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Where to Begin

"Begin at the beginning," the King said gravely, "and go on till you come to the end: then stop." - Stage 1

Lewis Carroll (1832 - 1898) (Carroll, Quotations)

(Please note all the forms discussed on this page can be found in the complete listing on the Forms link at the left.)

Before we start this section let me make one very important statement.
Take the time to make complete notes.

There are several areas to search at the beginning of your genealogical adventure, most of which are close to home. I realize this sounds trivial, however, remember LIVING relatives can tell you a great deal more than those in antiquity can. History will be there when you get to it Great Grandma may not. While this is a discussion on where to start, it is as much about how to fill out the forms. The searching is easy; the paperwork can be a bit confusing. I will give you places to start, but this section really is more about how to write the information you find in the right places.

Now, on to the places to start your search.

Stage 1
  • Yourself
  • Family
  • Around the house
  • Reunions

There is no right or wrong order to the list above, opportunity is probably a good indication of order. If a family reunion is soon, then do that first. If no significant even is coming up then the best place to start is with yourself and your home. Start by noting all of your information on a Personal Timeline and Home Checklist. (Ancestors Charts, PBS.org) Once you start finding information remember not only take note of what you find, but also where you found it.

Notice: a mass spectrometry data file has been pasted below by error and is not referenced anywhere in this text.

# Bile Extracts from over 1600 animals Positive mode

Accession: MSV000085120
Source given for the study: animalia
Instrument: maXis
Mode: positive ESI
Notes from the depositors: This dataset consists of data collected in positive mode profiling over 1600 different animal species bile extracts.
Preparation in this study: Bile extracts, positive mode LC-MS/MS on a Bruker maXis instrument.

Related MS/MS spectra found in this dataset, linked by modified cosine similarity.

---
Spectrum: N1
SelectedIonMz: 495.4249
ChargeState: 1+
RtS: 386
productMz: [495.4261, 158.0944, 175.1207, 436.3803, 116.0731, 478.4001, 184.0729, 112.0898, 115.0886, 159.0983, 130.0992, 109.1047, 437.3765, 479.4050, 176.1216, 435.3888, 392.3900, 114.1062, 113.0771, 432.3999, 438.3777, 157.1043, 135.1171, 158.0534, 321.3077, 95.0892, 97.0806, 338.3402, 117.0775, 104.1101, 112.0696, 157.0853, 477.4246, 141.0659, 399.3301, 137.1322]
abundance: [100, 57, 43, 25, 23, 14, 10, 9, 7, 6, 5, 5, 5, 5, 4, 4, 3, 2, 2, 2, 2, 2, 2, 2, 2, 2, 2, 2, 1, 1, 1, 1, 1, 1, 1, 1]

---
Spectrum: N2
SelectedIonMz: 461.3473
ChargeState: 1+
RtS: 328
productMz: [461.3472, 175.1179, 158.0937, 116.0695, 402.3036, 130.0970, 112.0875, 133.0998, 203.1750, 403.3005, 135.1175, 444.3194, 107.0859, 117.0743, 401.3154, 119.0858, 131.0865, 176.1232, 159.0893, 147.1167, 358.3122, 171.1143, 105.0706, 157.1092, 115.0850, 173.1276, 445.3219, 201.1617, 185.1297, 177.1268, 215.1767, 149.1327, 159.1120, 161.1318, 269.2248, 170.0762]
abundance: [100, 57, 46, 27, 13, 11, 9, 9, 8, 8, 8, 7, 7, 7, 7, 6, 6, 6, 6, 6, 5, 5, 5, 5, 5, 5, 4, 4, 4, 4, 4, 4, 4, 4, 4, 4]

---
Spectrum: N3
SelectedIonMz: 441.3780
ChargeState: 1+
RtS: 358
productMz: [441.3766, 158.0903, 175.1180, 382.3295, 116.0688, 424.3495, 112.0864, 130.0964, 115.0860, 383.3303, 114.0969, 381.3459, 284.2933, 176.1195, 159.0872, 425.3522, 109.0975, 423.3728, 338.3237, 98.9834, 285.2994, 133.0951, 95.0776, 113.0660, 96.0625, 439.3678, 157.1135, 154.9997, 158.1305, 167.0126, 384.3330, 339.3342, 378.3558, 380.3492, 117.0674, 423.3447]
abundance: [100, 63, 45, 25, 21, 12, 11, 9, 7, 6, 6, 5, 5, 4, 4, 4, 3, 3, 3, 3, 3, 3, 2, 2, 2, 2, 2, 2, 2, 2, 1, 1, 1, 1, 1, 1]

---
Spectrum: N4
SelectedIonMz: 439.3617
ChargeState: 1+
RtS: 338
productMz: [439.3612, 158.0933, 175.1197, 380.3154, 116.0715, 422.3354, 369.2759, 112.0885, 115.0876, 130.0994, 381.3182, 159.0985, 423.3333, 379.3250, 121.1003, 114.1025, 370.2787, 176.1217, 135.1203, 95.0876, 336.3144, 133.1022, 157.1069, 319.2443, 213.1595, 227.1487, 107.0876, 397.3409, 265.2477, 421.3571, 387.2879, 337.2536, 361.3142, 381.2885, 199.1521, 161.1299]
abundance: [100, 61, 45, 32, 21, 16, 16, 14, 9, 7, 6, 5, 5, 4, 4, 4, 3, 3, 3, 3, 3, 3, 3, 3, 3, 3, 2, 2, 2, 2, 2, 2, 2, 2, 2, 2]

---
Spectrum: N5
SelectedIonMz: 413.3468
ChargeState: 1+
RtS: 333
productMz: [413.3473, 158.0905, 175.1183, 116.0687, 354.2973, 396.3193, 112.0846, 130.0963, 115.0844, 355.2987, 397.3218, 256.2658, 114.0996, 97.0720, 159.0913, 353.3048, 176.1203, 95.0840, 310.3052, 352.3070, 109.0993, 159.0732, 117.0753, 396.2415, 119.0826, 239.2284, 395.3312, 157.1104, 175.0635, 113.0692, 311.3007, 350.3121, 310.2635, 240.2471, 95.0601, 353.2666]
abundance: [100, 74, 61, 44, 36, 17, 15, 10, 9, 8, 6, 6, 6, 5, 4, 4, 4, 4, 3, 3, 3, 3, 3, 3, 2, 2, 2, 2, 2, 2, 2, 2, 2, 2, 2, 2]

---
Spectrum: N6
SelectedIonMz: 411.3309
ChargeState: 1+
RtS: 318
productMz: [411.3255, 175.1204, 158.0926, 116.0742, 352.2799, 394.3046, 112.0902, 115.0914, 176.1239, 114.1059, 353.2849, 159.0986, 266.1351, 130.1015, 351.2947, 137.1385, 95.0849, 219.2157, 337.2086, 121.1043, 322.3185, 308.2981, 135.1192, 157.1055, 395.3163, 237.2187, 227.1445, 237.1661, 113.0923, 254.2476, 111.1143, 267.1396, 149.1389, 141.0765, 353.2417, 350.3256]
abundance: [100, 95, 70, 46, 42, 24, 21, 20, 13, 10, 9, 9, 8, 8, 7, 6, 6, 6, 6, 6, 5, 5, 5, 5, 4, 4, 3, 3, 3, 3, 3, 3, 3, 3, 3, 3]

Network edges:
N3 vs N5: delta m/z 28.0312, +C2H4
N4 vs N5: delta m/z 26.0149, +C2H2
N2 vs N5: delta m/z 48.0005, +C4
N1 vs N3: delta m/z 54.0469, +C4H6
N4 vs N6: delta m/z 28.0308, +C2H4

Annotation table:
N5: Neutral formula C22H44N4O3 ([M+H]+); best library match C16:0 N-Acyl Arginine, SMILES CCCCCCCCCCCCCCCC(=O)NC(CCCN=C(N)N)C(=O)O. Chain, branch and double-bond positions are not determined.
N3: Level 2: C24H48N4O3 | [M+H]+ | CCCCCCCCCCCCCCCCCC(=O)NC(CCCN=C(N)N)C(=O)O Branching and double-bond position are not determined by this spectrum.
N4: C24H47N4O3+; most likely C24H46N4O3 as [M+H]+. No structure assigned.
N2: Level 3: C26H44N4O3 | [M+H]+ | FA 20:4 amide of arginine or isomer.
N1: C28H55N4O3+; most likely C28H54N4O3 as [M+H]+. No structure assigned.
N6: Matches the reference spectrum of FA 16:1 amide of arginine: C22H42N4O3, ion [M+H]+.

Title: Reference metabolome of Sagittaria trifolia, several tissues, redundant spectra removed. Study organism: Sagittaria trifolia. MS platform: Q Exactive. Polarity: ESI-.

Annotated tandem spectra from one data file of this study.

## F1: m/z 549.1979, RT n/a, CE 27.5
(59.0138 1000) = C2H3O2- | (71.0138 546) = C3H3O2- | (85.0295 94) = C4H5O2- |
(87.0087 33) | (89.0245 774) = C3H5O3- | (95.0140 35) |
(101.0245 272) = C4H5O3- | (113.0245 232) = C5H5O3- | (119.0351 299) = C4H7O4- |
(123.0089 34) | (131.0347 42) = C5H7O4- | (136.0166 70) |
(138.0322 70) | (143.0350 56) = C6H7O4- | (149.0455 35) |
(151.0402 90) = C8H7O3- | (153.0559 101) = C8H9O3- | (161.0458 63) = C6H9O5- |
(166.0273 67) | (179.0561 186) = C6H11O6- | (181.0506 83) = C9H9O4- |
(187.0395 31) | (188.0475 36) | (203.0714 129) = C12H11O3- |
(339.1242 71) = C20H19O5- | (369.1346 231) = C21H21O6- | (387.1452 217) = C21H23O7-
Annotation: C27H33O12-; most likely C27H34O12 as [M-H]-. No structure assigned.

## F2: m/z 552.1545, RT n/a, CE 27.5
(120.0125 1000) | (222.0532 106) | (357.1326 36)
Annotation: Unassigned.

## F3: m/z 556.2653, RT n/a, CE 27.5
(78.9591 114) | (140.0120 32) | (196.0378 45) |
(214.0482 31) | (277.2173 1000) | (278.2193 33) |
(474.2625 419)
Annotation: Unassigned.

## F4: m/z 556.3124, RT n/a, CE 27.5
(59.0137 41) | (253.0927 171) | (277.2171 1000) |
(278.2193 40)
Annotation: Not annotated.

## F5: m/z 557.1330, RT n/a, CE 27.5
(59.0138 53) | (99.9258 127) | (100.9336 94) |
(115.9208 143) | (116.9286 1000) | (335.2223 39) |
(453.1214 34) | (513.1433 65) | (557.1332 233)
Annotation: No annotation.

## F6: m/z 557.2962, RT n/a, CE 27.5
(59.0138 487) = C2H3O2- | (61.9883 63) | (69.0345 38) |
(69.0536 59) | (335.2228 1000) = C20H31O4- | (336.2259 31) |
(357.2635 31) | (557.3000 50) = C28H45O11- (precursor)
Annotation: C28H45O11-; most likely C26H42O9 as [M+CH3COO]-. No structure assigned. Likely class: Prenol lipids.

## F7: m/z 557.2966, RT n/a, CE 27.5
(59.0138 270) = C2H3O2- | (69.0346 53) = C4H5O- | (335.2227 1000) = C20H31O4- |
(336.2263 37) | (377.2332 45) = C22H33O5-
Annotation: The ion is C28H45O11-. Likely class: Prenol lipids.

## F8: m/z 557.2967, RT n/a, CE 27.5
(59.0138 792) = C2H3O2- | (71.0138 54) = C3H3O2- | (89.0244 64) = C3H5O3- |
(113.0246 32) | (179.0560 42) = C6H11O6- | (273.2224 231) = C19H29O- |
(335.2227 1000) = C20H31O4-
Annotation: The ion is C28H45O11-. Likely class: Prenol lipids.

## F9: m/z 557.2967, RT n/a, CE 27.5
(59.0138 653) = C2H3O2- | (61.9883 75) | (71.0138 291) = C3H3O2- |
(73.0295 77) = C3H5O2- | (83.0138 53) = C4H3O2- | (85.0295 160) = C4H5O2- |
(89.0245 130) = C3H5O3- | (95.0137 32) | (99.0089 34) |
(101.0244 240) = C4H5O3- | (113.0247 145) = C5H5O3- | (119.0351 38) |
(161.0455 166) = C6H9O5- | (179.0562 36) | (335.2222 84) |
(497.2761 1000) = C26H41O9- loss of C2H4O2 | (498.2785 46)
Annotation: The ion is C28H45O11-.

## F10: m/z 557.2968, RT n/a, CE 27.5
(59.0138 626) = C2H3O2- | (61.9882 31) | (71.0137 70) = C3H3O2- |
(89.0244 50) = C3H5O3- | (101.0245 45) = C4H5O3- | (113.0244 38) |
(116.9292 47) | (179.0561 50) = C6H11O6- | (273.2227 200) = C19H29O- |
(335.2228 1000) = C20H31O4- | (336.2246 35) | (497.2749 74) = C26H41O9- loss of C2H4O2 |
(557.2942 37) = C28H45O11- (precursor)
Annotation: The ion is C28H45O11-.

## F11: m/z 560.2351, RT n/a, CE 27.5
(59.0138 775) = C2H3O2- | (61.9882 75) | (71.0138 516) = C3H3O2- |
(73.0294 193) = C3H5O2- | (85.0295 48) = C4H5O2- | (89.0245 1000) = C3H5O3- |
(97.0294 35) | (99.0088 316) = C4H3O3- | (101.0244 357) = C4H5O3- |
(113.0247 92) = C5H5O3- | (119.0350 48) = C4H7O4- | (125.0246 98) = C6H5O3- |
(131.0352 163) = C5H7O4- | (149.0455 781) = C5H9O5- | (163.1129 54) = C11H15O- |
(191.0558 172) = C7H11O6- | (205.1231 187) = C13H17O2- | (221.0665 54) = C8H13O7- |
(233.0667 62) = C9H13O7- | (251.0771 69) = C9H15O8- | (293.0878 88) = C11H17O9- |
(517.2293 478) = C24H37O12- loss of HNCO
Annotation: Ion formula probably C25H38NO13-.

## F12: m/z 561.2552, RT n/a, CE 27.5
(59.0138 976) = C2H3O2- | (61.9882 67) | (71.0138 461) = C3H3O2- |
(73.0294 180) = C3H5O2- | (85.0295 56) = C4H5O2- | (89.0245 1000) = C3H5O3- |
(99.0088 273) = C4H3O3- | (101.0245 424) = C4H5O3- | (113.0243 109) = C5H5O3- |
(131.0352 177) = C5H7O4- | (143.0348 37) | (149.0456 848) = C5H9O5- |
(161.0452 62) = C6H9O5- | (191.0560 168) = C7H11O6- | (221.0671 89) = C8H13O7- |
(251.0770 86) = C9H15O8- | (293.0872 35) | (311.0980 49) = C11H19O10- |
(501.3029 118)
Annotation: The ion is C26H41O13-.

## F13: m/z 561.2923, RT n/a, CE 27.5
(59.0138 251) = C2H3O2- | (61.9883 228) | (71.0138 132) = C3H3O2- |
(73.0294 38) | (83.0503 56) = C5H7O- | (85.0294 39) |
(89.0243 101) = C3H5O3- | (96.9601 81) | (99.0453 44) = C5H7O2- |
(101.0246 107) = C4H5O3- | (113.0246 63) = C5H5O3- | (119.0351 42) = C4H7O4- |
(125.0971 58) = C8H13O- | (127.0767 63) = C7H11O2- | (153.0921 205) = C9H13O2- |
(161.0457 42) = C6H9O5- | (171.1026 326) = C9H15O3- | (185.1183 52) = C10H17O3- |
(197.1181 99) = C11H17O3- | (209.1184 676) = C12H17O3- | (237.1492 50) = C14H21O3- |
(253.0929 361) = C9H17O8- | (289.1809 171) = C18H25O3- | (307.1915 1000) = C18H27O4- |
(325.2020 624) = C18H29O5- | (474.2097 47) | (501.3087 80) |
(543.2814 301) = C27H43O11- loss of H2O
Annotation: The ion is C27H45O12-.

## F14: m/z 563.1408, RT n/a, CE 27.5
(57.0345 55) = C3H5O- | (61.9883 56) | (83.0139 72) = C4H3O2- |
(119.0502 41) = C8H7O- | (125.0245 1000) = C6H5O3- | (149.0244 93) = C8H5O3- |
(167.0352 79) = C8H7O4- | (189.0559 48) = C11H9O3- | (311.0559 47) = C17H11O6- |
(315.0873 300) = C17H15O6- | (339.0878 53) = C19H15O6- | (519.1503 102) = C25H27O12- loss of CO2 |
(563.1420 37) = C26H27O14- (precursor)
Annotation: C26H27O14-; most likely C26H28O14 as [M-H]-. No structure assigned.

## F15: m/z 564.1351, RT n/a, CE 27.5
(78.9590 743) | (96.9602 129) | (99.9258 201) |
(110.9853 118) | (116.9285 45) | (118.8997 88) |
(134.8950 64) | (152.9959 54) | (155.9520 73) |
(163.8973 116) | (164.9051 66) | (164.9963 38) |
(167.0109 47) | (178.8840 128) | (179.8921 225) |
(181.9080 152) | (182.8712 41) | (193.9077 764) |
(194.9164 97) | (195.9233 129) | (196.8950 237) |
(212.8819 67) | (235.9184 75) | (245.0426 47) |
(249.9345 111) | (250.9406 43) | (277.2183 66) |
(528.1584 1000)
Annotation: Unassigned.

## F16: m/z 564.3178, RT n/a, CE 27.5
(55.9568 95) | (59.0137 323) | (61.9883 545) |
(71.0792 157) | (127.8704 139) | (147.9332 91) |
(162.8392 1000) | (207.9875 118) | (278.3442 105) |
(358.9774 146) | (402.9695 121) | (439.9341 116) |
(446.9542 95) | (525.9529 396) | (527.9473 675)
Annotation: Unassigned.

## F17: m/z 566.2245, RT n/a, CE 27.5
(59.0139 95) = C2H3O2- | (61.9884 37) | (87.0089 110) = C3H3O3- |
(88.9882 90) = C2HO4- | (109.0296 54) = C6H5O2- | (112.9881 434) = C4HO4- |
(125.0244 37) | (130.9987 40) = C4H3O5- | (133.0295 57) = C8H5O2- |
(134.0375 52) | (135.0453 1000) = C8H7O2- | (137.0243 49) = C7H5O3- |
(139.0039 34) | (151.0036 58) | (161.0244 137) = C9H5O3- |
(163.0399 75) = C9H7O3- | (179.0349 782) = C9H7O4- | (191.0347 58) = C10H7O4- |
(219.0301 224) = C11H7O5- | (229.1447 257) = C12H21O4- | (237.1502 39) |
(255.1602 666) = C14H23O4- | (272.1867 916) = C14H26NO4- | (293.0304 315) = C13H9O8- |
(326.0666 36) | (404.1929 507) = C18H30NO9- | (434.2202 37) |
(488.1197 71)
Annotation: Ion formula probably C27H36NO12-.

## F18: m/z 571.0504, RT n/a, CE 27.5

Some places to look for information may include: (Ancestors Teachers, PBS.org)
  • Baby book
  • Wedding Announcement
  • Awards
  • Account Books
  • Newspaper Articles
  • Written Personal Histories
  • Samplers
  • Yearbooks
  • Christening
  • Records
  • Social Security Card
  • Newspapers
  • Bar/Bat Mitzvah Records
  • Journal
  • Family Bible
  • Union Records
  • Land Grant
  • Letters
  • Engraved Dishes
  • Hunting/Fishing License
  • Passport
  • Photographs
  • Naturalization Papers

When talking to family a good idea is to use a tape recorder or video camera, try to keep this unobtrusive, being recorded can fluster people. When conduction interviews be sure to note the date of the interview, and the person interviewed. Reunions are a great place for family history, but do not take dates, places, or people given for rock solid evidence! The information gathered is a great starting place and helps narrow down the period of a search, however this information must be confirmed.

Questions you might ask while interviewing a relative are: (Ancestors Teachers, PBS.org)

  1. What is your birthdate?
  2. Where were you born?
  3. Tell me about the home you were raised in.
  4. Tell me about the kind of work did your parents did.
  5. Tell me about your school days.
  6. Tell me what you did for entertainment when you were young.
  7. Tell me about family vacations when you were long.
  8. When you were young, what was transportation like?
  9. What were your ambitions when you were young?
  10. How much schooling did you complete?